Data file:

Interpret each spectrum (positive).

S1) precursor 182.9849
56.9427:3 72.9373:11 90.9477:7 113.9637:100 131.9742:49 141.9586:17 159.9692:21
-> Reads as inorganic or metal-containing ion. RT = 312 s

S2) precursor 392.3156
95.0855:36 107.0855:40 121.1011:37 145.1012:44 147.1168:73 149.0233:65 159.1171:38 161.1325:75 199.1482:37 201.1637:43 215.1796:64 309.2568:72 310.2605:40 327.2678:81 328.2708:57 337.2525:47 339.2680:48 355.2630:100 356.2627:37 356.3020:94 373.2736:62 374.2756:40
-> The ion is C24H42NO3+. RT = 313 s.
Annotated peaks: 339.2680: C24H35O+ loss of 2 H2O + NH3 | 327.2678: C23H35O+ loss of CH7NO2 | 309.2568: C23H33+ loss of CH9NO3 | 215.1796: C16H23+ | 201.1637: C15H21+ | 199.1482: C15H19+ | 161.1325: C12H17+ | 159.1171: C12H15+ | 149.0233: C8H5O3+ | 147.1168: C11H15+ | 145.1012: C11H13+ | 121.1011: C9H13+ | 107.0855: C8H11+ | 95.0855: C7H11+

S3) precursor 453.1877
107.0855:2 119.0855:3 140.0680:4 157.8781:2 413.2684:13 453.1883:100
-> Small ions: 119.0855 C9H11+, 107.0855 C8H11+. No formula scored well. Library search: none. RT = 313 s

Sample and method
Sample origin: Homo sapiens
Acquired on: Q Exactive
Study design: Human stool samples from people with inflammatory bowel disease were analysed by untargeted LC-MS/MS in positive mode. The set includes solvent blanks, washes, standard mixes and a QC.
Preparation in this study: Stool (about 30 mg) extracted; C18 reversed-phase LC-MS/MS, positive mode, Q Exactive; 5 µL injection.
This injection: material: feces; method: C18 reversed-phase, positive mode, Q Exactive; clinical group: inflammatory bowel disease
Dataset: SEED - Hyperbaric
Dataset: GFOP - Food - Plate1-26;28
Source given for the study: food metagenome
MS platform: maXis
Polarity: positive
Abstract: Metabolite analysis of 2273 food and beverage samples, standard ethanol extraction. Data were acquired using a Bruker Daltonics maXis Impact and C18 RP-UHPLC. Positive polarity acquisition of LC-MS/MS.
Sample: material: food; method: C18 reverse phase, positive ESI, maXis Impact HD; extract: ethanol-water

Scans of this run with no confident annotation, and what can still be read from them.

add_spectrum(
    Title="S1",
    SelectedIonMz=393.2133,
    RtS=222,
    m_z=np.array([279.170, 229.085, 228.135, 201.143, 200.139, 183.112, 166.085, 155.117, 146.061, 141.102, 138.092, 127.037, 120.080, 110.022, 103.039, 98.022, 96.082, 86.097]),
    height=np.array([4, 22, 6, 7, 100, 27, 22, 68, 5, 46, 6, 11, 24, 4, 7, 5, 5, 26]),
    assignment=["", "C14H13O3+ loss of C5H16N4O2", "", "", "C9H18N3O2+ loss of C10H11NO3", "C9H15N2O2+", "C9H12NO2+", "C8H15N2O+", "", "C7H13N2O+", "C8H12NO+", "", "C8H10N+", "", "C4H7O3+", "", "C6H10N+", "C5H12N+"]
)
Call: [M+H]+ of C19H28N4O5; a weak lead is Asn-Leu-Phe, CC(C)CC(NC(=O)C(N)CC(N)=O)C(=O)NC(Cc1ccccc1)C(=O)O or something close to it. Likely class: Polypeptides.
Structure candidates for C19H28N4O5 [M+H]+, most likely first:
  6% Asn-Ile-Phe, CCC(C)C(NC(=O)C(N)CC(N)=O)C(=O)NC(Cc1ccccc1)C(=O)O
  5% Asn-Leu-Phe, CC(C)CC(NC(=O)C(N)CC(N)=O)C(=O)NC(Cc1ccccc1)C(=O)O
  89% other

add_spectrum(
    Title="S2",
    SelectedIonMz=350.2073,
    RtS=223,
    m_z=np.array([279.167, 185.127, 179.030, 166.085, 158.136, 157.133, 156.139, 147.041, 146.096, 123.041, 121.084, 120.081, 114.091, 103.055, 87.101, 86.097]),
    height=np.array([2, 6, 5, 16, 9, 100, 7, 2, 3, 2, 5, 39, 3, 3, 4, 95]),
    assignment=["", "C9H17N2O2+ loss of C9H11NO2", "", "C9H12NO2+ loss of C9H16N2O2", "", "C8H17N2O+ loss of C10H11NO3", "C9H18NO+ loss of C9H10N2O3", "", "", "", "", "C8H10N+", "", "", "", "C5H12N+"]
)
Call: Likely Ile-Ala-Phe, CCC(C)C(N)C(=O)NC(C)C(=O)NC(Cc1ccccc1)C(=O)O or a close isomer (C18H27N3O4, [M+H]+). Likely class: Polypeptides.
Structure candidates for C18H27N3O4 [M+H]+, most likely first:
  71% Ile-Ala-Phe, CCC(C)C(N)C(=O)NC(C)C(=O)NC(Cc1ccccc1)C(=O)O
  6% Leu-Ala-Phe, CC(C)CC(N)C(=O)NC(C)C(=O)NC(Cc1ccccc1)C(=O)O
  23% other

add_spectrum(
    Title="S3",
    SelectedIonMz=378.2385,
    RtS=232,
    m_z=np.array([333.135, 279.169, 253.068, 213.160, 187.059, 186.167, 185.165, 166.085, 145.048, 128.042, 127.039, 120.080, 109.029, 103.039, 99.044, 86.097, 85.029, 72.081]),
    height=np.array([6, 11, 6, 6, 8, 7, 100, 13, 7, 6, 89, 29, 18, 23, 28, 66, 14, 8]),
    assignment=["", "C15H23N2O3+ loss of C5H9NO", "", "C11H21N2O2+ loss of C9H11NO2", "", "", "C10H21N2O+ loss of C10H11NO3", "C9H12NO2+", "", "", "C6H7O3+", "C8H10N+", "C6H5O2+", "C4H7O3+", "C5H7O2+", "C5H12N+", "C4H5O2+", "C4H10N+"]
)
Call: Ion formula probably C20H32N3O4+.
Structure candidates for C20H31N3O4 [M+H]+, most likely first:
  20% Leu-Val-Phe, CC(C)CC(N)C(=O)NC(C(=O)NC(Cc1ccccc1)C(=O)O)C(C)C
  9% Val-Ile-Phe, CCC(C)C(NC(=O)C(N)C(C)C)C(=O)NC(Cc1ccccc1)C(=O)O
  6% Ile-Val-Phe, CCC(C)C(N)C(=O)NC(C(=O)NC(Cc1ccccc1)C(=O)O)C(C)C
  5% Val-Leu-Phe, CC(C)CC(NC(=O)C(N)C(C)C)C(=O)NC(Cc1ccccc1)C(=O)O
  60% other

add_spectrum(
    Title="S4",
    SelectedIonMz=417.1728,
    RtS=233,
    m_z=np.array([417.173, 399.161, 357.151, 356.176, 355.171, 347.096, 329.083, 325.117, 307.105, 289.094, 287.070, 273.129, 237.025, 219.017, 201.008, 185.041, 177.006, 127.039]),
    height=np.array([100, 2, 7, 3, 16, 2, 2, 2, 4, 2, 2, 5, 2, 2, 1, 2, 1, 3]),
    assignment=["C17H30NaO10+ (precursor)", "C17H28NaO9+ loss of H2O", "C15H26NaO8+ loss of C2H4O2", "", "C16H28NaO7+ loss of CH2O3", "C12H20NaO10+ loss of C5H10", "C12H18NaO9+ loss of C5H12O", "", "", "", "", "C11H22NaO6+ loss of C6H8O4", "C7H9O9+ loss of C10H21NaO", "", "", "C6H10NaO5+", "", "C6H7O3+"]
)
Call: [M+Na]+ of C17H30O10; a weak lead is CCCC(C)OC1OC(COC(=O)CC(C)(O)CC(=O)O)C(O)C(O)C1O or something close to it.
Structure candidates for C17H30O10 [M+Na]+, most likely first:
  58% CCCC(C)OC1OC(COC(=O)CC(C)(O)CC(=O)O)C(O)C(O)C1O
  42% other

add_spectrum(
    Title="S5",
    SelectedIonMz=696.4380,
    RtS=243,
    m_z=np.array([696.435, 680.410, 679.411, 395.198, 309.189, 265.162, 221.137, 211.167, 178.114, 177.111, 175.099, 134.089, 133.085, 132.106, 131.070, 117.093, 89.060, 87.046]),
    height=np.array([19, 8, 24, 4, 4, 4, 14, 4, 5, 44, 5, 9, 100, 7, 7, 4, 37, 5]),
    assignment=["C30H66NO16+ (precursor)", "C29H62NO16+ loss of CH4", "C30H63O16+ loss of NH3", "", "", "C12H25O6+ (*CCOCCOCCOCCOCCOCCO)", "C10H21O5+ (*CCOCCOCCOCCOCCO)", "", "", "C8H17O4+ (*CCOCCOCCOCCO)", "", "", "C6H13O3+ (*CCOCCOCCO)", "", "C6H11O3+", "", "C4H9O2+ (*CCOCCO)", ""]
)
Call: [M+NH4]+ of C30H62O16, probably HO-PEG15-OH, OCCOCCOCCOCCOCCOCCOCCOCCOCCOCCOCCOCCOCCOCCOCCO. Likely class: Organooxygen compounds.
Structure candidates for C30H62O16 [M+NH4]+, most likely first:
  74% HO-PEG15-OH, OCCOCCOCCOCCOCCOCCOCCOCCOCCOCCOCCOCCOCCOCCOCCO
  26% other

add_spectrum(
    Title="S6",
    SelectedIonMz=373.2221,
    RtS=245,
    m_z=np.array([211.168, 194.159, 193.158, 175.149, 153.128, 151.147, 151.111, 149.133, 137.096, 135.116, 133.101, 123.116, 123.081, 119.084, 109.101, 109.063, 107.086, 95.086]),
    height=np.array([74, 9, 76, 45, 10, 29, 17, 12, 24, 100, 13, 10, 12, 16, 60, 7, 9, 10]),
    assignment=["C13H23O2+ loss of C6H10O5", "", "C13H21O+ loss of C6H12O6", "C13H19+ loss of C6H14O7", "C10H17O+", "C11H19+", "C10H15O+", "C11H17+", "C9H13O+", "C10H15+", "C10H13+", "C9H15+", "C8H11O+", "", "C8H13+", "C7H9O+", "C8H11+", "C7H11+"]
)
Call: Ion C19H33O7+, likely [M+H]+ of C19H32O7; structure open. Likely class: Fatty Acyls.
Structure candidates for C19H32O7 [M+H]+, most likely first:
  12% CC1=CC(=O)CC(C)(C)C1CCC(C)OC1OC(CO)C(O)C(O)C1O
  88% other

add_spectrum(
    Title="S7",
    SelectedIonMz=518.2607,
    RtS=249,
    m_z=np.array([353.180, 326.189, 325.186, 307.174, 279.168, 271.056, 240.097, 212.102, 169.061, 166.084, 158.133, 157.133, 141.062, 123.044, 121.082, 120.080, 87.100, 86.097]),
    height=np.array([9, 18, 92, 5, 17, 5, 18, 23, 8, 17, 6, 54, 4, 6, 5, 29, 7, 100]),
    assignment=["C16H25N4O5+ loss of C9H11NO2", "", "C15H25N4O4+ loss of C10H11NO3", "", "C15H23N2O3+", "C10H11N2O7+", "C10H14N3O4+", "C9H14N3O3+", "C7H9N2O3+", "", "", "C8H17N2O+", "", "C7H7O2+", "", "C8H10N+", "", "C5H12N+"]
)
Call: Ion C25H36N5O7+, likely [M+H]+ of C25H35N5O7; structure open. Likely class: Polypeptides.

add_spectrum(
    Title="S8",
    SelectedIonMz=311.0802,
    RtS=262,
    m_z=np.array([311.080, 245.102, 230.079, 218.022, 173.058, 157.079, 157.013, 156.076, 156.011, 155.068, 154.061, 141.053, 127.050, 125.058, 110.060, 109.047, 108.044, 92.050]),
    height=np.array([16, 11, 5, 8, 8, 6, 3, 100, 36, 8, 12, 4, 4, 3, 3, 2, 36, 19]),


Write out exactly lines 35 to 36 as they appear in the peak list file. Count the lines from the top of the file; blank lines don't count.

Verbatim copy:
Structure candidates for C19H28N4O5 [M+H]+, most likely first:
  6% Asn-Ile-Phe, CCC(C)C(NC(=O)C(N)CC(N)=O)C(=O)NC(Cc1ccccc1)C(=O)O